The Reading Room and the smithy in the 1920s
There is more about the Reading Room here
The Reading Room was built in 1885 by William Henry Hall, Squire of Weston Colville and his contemporary, Sedley Taylor.
From Tim Cockerill’s account: Our Reading Room banned alcohol…Generally Reading Rooms were seen by the Establishment as a desirable alternative to the public house, of which there were three in Weston Colville in the late 19th. Century. The agricultural labourers…had spent most of their limited free time and money in these pubs. Ordinary people began to realise that they could have a say in their own lives and that education was the key to bettering themselves. The Reading Room gradually began to become popular, especially amongst those that had learnt to read. Members were asked to pay something like a penny a week, thus making them feel part of the set up. As late as 1933 the Revd. Lewis Carter Jonas, the Rector of Weston Colville, was still listed in Kelly’s Directory as the Secretary of the Reading Room and Library.
The reading material was censored, originally only men were allowed inside, and Henry Hall felt that the villagers should have shown more gratitude, noting in his diary ‘Drove through the rowdy, ungrateful village’.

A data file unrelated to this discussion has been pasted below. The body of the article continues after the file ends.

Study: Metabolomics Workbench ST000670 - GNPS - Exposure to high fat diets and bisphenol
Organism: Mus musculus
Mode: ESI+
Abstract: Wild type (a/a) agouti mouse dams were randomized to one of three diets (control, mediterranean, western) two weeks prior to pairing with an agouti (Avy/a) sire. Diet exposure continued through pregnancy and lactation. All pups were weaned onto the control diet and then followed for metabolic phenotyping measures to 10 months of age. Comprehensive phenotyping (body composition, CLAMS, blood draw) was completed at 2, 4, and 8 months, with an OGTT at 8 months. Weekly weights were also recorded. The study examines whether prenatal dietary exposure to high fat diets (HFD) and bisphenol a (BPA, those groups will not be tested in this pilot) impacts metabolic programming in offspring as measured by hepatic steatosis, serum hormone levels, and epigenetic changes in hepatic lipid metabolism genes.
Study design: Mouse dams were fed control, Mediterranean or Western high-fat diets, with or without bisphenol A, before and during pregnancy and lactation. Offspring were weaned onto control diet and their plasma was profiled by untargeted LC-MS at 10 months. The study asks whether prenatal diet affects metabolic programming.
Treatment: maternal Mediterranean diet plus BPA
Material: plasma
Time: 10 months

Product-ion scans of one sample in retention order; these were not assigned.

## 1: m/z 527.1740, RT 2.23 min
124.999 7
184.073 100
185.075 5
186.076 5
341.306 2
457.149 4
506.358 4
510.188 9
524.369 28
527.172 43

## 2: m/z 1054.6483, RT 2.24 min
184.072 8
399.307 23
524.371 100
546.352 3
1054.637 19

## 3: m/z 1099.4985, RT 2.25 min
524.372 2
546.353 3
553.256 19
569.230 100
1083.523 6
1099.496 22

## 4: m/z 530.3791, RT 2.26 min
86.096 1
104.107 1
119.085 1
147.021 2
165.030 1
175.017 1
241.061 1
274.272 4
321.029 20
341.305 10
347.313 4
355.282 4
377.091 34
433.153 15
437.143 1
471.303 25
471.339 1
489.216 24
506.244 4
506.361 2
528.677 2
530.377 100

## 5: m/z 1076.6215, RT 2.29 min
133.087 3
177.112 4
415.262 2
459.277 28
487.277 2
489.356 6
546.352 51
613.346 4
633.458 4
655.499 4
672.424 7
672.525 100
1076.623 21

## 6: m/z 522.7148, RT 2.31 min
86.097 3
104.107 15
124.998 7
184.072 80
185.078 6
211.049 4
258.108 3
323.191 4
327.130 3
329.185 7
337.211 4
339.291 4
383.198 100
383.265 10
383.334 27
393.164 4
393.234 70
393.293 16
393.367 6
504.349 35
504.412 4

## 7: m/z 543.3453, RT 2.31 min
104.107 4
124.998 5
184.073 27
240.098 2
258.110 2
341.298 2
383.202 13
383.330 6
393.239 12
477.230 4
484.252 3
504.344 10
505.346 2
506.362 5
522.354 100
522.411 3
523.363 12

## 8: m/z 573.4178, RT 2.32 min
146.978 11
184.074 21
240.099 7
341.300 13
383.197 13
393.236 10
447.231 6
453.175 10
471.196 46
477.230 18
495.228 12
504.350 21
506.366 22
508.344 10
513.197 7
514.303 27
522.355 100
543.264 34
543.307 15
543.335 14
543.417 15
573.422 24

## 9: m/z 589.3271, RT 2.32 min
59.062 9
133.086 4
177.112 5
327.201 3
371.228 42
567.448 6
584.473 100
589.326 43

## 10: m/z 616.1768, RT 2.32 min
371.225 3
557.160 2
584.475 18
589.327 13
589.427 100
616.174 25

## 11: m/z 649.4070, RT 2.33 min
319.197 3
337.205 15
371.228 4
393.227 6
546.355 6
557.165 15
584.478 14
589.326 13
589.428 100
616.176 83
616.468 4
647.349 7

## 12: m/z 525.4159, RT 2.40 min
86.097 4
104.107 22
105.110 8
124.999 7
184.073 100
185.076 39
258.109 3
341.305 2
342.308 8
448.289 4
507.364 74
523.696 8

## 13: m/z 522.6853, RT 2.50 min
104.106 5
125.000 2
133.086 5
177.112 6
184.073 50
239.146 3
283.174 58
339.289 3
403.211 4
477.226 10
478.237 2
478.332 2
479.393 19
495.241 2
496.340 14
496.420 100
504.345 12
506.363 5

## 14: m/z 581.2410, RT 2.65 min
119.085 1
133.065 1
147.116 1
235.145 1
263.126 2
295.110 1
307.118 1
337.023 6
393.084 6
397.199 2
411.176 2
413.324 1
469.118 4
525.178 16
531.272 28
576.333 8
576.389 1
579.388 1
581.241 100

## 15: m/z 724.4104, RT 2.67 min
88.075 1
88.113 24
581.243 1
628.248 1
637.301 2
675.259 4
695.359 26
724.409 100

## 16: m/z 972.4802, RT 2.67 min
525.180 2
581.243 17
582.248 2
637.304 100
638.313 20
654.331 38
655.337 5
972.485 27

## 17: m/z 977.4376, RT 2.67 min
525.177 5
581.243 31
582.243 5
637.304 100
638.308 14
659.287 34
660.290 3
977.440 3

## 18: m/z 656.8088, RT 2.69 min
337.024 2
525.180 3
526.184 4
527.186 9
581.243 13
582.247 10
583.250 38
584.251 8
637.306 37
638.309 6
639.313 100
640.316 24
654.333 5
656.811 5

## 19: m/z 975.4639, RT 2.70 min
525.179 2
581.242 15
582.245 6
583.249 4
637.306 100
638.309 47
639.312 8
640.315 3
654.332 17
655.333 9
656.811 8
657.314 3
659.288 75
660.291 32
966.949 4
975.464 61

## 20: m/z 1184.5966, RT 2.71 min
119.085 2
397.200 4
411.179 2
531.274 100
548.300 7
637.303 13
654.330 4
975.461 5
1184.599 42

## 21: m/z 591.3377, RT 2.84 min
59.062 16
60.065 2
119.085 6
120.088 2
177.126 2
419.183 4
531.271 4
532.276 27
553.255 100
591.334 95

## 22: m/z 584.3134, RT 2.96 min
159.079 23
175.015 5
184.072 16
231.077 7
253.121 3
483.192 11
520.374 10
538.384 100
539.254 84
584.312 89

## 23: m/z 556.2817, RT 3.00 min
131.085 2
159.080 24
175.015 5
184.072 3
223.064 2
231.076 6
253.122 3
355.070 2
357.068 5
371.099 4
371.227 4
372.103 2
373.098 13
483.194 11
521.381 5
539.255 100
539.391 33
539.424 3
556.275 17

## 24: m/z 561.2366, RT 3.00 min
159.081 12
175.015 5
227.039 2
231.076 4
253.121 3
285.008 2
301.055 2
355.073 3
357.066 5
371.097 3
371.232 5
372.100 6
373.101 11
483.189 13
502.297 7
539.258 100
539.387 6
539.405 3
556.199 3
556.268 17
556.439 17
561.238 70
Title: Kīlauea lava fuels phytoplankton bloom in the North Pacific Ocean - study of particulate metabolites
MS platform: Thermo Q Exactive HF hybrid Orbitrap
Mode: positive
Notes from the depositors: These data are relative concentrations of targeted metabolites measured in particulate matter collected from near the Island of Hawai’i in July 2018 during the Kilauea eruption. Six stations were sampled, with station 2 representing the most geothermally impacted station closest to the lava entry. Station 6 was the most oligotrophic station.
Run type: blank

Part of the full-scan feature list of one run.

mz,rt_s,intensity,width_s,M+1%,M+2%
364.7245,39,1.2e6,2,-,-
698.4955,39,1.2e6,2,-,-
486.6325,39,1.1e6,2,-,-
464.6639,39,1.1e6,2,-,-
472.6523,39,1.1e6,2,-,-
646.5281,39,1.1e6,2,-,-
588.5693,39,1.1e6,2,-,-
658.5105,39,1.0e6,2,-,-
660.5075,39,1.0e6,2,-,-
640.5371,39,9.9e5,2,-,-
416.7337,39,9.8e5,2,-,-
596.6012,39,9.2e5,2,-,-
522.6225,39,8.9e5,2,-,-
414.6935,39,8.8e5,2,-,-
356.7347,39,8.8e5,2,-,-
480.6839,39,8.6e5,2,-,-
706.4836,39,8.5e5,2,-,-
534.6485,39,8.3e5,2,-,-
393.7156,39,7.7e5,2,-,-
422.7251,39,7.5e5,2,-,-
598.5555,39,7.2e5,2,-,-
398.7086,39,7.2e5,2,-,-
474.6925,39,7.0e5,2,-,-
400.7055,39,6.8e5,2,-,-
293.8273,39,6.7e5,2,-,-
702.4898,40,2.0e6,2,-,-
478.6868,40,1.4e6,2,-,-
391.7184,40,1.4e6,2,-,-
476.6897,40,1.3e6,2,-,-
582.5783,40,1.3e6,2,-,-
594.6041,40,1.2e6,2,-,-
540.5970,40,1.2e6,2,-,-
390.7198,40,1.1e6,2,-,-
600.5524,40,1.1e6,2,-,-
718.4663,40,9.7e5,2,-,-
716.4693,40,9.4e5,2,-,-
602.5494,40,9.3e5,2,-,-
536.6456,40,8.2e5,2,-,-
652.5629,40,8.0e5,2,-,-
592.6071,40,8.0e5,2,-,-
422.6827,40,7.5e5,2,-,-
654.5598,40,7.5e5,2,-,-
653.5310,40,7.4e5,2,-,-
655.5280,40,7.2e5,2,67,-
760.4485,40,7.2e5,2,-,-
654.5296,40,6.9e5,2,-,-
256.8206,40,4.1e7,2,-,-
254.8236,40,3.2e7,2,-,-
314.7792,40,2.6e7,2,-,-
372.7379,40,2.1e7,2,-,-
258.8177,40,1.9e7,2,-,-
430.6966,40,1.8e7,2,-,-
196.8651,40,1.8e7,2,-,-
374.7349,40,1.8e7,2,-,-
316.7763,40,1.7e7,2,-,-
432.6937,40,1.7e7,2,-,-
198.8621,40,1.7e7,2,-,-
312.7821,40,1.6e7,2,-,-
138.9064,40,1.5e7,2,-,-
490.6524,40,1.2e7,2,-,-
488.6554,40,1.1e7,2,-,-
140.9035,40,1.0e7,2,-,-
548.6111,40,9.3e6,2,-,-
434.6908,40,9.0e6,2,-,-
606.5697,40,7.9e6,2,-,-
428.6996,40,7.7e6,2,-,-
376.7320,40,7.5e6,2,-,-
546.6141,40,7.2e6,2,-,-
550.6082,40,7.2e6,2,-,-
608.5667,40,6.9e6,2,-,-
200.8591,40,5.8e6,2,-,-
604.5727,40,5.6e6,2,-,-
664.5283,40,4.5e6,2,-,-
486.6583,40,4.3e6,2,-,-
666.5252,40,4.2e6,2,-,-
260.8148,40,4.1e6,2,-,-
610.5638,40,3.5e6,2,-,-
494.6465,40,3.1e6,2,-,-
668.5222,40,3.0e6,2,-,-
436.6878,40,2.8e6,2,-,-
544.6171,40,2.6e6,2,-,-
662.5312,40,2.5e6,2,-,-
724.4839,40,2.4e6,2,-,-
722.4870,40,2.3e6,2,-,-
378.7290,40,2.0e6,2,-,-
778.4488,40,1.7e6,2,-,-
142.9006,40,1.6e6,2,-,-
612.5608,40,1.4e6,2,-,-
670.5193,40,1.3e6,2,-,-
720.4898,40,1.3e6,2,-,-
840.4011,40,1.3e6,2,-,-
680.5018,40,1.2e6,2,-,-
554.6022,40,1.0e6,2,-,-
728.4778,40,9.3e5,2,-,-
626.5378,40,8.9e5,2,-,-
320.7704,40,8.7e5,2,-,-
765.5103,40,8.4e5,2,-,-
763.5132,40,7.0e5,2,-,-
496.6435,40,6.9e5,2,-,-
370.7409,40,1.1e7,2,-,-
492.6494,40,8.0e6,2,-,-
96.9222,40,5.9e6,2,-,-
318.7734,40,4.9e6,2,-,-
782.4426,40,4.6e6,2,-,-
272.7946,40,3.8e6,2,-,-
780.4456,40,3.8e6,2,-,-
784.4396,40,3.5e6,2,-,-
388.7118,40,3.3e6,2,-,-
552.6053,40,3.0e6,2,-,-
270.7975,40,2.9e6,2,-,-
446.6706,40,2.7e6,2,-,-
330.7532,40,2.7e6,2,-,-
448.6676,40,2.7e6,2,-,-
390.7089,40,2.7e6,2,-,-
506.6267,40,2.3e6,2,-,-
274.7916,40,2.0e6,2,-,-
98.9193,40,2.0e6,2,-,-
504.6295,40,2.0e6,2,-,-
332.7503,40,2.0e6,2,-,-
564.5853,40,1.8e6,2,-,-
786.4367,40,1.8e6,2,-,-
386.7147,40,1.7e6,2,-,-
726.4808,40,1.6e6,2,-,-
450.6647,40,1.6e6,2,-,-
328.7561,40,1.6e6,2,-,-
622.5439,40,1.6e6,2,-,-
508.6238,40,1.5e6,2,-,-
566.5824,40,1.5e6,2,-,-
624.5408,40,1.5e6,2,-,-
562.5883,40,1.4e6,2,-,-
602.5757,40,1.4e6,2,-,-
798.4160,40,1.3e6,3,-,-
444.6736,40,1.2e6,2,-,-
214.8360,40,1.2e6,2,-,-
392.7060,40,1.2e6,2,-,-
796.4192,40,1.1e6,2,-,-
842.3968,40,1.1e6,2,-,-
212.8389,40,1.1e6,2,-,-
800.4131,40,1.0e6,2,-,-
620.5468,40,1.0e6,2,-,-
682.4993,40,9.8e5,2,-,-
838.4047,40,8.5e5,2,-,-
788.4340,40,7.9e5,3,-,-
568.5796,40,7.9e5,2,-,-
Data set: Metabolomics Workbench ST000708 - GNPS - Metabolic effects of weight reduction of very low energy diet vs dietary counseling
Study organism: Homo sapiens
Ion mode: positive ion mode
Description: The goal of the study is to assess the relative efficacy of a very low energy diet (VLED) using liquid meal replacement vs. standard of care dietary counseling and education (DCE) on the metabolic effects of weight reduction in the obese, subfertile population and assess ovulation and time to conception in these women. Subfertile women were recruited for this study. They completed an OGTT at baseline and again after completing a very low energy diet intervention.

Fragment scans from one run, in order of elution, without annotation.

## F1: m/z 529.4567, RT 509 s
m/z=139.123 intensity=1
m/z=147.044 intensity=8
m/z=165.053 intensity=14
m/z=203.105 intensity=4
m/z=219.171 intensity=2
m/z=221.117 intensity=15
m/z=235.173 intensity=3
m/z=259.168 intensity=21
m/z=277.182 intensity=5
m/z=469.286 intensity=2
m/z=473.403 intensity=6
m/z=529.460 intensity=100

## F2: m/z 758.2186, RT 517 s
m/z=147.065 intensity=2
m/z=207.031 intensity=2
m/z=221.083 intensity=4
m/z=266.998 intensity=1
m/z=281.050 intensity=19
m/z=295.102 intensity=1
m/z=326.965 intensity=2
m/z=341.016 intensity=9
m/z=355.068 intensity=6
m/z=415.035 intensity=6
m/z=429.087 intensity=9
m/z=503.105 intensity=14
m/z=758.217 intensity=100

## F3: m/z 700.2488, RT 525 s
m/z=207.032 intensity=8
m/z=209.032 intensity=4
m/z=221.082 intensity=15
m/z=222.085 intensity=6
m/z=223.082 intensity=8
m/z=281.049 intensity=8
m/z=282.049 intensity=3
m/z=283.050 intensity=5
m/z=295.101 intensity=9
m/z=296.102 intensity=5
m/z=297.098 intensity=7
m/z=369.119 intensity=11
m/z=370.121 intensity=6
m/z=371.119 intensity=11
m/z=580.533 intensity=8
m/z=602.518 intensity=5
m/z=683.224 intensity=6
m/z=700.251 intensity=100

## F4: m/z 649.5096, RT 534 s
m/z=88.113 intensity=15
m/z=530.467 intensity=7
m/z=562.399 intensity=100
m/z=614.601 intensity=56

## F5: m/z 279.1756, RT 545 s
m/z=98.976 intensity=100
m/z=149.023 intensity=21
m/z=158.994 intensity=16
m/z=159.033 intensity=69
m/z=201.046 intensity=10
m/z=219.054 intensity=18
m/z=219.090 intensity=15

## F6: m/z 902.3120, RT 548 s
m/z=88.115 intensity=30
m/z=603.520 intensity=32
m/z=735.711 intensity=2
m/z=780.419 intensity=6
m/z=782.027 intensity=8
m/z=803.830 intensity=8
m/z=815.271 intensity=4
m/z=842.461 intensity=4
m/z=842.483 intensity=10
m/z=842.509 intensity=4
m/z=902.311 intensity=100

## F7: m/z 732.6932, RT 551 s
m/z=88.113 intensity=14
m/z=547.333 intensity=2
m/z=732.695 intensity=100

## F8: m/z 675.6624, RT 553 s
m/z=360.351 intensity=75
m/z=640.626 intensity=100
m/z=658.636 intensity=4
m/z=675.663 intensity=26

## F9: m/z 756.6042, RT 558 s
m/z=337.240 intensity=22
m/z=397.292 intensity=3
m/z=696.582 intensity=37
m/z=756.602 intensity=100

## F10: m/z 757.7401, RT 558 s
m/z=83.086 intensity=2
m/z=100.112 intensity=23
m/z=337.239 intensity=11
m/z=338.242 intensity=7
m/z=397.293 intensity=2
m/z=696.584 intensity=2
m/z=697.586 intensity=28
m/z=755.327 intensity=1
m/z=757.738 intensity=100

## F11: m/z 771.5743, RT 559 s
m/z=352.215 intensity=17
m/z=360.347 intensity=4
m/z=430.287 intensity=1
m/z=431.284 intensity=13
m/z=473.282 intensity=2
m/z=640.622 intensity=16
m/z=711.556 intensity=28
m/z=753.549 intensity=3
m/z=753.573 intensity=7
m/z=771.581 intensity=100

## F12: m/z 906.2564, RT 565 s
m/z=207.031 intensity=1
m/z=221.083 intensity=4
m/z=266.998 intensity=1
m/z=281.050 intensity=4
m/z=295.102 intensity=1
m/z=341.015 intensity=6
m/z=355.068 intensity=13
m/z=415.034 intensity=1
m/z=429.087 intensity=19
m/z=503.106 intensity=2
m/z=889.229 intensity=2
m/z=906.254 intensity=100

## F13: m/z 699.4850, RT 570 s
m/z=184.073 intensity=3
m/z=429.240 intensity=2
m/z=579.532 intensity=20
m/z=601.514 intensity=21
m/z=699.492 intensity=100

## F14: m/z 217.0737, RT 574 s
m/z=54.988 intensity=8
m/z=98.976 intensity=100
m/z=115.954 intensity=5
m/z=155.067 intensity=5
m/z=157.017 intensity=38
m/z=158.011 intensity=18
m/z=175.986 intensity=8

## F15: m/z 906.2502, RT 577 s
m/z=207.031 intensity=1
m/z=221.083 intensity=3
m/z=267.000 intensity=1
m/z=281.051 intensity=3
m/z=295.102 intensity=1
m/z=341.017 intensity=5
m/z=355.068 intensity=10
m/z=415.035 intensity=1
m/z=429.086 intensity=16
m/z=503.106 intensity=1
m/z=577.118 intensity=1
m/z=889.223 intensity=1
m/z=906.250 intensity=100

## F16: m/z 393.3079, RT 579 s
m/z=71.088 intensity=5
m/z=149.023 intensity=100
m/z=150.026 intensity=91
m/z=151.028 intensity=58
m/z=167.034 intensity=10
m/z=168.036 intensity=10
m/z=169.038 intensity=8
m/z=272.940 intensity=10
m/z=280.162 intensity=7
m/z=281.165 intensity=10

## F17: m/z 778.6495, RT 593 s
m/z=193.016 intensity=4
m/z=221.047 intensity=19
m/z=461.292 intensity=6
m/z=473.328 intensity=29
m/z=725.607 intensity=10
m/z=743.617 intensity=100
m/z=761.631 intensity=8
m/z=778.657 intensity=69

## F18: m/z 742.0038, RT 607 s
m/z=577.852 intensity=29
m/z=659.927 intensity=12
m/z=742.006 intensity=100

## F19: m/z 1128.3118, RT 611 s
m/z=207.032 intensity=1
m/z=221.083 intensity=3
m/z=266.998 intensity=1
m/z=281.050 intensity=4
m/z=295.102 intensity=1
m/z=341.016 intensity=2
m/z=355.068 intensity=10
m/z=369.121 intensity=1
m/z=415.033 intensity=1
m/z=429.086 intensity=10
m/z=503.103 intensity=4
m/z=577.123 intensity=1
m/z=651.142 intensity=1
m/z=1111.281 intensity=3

Anthony Loates remembers: “After our winter Sunday School outing to a panto in Cambridge, we came back to the Reading Room for tea – triangular sandwiches with the crusts cut off, jelly and blancmange.”
Transport was limited so life was in the village. Freda Lawrence “Whatever was on in the Reading Room we all got together, everything was more or less done in the Reading Room, but nobody went in there to read.”
A read through the Trust accounts and minutes shows:
- a booking for hire of the Reading Room for a wedding reception in August 1974 was £3
- coal was delivered up until the 1980s and the chimney was swept in 1976 at a low cost – £1.25
- the cost involved in cancelling a dance in 1981-2 was £7
- there were two pianos, one ‘standing in the kitchen’ sold in 1974 and the other still being tuned in 1980, subject to a ‘piano fund’ urged by Olive Taylor
- ‘three pounds has been ‘realised from the sale of old scrap iron laying about the grounds, and also 50p for some old windows’
- in April 1974, a whist drive ‘held for the purpose of buying an electric kettle’ raised £5.58 but this sum would not cover the full cost
Weekly subscriptions to the Reading Room in 1937:
“A reading room, a public place for private thoughts.
In the twilight, half light of a candle- long ago
He opened a book.
And the world opened for him
He dreamt of faraway places and people”